Decarbonizing the cement and concrete industry: A systematic review of socio-technical systems, technological innovations, and policy options

Steve Griffiths*, Benjamin K. Sovacool, Dylan D. Furszyfer Del Rio, Aoife M. Foley, Morgan D. Bazilian, Jinsoo Kim, Joao M. Uratani

*Corresponding author for this work

Research output: Contribution to journalArticlepeer-review

Abstract

Concrete is the most highly used construction material globally. This is largely due to its durability, versatility and manufacture from inexpensive and readily available materials. Although concrete has become an essential and ubiquitous construction material for modern society, its use has significant environmental impacts. The full cement and concrete lifecycle, from production to final disposal, accounts for nearly 10% of global energy-related CO2 emissions with the majority of these emissions produced from cement, which is the binding material that holds concrete together. The cement and concrete industry (CCI), which is integral to global infrastructure development, is therefore confronted with a growing need to decarbonize its operations and products, as well as to support the decarbonization of associated end-user sectors. This paper provides a systematic and critical review of more than 800 studies to highlight ways in which the CCI can decarbonize. A socio-technical perspective is used to understand the full range of industrial and economic activities where a decarbonized paradigm for cement and concrete production is relevant. This perspective is further used to assess key technical, economic, social and political factors that will drive a net-zero transition in the CCI over the long term.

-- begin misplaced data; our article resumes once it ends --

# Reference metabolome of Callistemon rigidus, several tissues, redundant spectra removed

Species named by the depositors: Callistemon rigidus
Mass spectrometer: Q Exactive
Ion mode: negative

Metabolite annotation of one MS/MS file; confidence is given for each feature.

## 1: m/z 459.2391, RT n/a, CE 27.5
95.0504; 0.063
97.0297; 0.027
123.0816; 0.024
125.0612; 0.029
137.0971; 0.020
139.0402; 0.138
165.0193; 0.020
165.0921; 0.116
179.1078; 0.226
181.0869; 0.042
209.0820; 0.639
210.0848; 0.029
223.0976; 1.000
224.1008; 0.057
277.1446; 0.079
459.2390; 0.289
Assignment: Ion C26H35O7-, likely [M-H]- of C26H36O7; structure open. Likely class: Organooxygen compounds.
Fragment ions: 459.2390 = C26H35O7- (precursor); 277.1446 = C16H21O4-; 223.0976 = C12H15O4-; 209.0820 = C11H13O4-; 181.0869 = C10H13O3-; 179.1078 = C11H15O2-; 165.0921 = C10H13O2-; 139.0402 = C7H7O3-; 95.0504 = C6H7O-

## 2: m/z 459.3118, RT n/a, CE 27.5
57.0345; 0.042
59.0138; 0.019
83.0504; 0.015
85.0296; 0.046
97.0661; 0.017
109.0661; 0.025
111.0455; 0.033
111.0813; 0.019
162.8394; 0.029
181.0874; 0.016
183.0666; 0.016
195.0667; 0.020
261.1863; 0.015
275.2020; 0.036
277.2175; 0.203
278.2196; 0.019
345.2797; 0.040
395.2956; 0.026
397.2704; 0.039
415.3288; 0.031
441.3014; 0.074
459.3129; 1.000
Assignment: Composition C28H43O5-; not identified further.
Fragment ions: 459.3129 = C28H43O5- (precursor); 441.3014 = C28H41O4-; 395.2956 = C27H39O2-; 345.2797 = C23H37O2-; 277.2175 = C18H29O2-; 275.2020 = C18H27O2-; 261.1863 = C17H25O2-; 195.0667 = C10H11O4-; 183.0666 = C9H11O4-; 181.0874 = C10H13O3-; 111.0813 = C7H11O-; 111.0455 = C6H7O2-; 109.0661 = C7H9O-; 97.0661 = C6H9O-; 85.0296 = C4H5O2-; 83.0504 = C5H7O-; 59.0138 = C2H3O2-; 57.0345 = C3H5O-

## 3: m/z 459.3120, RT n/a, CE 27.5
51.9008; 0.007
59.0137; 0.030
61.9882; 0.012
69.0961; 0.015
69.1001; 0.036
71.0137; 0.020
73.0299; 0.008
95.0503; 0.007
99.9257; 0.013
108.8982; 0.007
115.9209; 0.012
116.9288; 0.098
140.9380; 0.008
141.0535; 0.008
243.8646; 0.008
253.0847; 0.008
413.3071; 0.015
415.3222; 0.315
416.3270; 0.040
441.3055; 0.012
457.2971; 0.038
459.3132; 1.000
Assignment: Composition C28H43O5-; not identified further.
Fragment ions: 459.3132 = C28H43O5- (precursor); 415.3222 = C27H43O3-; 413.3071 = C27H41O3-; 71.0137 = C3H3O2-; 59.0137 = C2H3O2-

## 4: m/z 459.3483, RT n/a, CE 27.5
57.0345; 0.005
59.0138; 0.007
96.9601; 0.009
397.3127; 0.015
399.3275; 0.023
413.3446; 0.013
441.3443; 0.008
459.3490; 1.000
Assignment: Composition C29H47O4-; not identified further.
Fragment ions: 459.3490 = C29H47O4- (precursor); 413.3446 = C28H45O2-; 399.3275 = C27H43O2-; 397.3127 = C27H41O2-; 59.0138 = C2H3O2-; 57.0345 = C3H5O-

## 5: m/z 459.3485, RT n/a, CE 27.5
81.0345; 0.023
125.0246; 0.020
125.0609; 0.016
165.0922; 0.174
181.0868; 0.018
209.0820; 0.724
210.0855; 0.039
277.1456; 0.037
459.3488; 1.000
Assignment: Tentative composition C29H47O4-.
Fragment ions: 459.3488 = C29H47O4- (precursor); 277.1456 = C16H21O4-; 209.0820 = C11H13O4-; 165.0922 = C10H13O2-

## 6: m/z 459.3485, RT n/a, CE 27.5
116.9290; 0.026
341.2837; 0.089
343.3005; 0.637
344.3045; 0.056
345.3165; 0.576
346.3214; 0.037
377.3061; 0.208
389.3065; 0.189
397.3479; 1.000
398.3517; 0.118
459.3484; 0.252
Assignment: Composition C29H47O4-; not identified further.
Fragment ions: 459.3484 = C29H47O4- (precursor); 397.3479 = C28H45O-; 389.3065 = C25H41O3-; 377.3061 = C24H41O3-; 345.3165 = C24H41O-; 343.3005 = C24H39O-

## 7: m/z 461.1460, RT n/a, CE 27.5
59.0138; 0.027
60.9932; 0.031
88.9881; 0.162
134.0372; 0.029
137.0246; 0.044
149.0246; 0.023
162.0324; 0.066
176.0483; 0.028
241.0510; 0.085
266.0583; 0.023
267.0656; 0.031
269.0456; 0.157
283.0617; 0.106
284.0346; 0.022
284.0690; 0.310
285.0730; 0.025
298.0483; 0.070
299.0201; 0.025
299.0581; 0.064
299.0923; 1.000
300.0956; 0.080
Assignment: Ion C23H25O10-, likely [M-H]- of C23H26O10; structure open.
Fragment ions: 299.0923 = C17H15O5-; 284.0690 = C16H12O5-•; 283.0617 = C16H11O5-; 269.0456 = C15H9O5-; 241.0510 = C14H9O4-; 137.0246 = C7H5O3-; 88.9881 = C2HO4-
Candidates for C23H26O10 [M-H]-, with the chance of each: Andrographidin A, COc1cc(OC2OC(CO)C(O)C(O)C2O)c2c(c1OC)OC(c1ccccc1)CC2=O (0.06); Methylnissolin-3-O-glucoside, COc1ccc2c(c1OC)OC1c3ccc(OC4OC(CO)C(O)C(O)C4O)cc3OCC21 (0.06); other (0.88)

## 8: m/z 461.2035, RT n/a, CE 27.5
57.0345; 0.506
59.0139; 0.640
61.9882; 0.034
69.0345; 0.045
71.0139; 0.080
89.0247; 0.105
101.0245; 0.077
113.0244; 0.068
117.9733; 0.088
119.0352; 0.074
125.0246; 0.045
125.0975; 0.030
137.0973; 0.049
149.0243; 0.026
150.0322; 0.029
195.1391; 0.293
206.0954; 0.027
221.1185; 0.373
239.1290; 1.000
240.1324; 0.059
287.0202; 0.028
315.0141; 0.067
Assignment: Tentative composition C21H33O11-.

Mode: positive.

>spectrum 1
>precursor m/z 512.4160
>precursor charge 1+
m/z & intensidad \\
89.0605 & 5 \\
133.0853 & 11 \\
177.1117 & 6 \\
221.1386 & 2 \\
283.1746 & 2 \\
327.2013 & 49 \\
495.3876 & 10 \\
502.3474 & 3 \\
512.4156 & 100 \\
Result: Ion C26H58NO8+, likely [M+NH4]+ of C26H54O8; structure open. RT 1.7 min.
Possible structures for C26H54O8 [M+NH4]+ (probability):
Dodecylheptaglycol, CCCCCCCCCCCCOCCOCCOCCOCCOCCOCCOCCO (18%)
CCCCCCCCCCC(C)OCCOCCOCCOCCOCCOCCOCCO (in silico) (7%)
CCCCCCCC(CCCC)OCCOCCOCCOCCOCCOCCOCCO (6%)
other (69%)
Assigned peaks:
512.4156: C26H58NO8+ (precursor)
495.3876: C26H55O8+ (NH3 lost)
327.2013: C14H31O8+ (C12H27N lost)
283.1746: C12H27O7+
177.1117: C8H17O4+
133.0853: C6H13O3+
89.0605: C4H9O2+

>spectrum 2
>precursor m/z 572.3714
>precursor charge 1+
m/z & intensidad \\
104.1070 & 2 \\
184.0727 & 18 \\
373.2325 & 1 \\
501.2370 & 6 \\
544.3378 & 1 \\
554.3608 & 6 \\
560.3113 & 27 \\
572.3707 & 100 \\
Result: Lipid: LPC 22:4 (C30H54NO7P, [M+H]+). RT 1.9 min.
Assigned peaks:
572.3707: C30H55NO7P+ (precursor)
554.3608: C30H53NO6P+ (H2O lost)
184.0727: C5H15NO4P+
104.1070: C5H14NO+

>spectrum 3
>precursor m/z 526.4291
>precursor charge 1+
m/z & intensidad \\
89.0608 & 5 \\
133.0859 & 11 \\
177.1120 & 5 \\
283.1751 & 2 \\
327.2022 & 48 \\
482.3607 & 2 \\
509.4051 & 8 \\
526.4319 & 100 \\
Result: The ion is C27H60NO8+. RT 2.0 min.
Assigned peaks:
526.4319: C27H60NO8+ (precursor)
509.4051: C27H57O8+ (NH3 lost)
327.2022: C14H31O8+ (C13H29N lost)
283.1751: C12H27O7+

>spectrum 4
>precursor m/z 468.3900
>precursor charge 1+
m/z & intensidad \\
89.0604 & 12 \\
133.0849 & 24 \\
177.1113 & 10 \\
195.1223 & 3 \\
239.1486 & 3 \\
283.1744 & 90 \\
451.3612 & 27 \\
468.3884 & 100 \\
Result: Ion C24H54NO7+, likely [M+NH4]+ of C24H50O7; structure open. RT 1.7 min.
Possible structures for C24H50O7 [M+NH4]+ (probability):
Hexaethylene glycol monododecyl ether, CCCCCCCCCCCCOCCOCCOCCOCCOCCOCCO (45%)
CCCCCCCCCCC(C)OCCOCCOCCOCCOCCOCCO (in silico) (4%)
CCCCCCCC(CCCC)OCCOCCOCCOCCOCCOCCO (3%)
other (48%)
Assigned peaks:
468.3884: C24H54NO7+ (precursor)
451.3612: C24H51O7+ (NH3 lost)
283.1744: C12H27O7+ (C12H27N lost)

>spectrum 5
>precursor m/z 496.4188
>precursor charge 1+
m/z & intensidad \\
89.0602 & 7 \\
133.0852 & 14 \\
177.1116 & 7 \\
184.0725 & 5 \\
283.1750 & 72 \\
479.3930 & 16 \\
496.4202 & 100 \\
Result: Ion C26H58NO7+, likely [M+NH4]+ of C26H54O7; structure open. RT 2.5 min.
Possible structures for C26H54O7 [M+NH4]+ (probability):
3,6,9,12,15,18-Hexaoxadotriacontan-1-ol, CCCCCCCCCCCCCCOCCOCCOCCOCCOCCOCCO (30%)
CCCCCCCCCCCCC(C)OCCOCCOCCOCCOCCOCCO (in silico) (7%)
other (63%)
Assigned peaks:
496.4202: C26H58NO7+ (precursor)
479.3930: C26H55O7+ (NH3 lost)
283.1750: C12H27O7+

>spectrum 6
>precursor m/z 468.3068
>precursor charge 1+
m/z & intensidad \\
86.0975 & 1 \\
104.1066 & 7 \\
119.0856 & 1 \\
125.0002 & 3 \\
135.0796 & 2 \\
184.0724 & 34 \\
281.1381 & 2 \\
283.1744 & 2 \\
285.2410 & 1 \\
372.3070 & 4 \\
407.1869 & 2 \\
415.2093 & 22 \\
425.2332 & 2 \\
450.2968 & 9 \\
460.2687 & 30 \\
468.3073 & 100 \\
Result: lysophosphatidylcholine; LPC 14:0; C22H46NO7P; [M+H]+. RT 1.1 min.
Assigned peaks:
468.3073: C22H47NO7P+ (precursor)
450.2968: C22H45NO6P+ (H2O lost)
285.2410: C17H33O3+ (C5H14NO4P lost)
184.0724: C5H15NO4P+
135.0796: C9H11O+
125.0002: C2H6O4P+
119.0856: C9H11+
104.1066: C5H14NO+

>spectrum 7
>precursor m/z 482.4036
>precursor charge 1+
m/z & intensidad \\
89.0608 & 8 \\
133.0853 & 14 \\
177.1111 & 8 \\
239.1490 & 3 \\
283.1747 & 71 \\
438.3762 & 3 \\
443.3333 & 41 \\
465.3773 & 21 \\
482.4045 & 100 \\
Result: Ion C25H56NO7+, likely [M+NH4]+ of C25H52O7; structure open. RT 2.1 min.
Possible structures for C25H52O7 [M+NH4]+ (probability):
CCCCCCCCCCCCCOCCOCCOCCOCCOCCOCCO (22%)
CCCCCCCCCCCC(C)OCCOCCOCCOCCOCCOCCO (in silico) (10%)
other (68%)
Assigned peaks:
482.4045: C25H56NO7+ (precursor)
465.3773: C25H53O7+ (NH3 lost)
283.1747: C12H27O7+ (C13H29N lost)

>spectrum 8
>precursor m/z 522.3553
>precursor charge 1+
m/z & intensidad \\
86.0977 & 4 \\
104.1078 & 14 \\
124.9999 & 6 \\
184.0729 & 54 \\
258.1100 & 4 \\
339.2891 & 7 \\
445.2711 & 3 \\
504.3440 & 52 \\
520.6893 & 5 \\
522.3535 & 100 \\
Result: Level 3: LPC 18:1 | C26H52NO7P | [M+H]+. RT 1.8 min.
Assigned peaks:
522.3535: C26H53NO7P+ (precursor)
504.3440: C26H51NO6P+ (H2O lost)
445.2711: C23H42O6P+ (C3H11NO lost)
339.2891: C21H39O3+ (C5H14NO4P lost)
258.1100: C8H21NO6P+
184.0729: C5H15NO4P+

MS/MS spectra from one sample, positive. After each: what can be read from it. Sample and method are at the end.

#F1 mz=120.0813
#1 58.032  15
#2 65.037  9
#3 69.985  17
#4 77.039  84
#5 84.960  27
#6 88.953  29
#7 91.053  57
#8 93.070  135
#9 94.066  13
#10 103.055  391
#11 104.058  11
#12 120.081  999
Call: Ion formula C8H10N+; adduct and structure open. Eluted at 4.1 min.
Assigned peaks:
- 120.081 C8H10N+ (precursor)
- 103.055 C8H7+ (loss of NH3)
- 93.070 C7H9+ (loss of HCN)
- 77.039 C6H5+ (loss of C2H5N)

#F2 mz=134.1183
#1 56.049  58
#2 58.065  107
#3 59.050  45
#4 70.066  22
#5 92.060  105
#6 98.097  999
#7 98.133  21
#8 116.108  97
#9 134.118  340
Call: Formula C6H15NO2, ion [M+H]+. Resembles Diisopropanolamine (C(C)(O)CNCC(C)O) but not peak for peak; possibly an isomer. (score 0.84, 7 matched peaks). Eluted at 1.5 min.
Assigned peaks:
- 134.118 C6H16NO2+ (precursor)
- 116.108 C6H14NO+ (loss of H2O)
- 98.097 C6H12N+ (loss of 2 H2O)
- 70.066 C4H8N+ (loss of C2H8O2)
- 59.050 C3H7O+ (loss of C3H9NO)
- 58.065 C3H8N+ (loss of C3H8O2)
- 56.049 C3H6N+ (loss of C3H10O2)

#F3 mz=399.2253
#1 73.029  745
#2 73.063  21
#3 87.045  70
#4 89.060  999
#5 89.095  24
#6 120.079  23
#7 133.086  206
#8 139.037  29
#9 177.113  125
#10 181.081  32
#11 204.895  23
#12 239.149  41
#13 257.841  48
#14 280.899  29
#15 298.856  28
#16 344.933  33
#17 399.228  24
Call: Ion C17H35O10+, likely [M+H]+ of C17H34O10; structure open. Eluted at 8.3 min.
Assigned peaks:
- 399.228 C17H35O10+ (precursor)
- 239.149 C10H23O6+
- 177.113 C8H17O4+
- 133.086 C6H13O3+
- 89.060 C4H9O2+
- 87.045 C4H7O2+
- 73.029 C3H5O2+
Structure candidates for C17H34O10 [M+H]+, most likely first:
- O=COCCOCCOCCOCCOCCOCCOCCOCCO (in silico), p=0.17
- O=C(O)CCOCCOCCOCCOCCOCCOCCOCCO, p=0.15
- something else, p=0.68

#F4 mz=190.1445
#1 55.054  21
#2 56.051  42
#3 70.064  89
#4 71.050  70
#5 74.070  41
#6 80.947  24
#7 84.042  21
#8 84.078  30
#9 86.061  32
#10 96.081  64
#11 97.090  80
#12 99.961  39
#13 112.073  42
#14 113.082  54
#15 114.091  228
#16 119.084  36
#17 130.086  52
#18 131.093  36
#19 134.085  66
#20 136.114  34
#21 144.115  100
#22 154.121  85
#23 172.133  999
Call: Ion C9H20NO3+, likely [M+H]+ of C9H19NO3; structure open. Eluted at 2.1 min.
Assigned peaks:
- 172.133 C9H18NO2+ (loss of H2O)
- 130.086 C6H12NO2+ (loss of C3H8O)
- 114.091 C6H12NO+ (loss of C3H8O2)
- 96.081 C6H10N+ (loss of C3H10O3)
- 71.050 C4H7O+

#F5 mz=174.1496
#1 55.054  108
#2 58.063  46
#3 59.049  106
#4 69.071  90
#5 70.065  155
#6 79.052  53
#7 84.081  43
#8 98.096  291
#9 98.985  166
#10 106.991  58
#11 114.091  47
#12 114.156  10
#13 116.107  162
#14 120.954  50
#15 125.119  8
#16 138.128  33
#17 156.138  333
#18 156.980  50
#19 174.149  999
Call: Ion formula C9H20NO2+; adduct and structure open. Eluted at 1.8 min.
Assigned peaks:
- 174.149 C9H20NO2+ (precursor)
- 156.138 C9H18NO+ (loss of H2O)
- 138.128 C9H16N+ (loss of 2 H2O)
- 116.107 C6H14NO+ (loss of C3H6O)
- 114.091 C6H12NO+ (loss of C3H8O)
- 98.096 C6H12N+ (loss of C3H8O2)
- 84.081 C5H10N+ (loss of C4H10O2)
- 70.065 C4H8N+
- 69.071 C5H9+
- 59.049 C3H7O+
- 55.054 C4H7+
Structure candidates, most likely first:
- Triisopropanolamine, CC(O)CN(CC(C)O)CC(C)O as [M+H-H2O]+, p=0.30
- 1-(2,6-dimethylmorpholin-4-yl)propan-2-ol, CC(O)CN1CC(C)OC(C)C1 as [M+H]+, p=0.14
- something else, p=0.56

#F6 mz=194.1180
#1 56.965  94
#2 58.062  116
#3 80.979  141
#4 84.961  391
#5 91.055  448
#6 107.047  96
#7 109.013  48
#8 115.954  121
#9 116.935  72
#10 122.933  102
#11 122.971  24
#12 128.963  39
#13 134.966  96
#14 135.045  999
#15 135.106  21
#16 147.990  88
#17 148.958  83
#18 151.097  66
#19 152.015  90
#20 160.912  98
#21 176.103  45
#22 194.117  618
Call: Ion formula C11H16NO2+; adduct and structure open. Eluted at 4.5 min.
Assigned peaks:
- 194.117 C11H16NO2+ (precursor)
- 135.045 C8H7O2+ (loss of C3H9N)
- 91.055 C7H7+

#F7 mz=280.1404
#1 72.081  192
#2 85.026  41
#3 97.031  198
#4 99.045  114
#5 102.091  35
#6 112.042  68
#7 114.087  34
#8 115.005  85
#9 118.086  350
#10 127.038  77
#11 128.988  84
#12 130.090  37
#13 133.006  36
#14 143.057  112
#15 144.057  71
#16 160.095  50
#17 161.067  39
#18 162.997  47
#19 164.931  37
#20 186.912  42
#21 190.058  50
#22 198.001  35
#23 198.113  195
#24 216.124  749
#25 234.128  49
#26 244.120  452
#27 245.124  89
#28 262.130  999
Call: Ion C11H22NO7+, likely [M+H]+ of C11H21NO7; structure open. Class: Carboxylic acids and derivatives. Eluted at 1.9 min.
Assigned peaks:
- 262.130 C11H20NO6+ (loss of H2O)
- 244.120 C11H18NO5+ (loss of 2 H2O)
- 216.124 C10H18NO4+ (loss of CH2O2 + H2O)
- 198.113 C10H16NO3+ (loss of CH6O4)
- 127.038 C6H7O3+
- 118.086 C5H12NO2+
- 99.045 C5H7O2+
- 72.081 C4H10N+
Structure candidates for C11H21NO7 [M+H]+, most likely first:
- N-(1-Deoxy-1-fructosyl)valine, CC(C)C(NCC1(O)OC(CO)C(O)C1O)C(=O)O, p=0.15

Original languageEnglish
Article number113291
JournalRenewable and Sustainable Energy Reviews
Volume180
Early online date23 Apr 2023
DOIs
Publication statusPublished - Jul 2023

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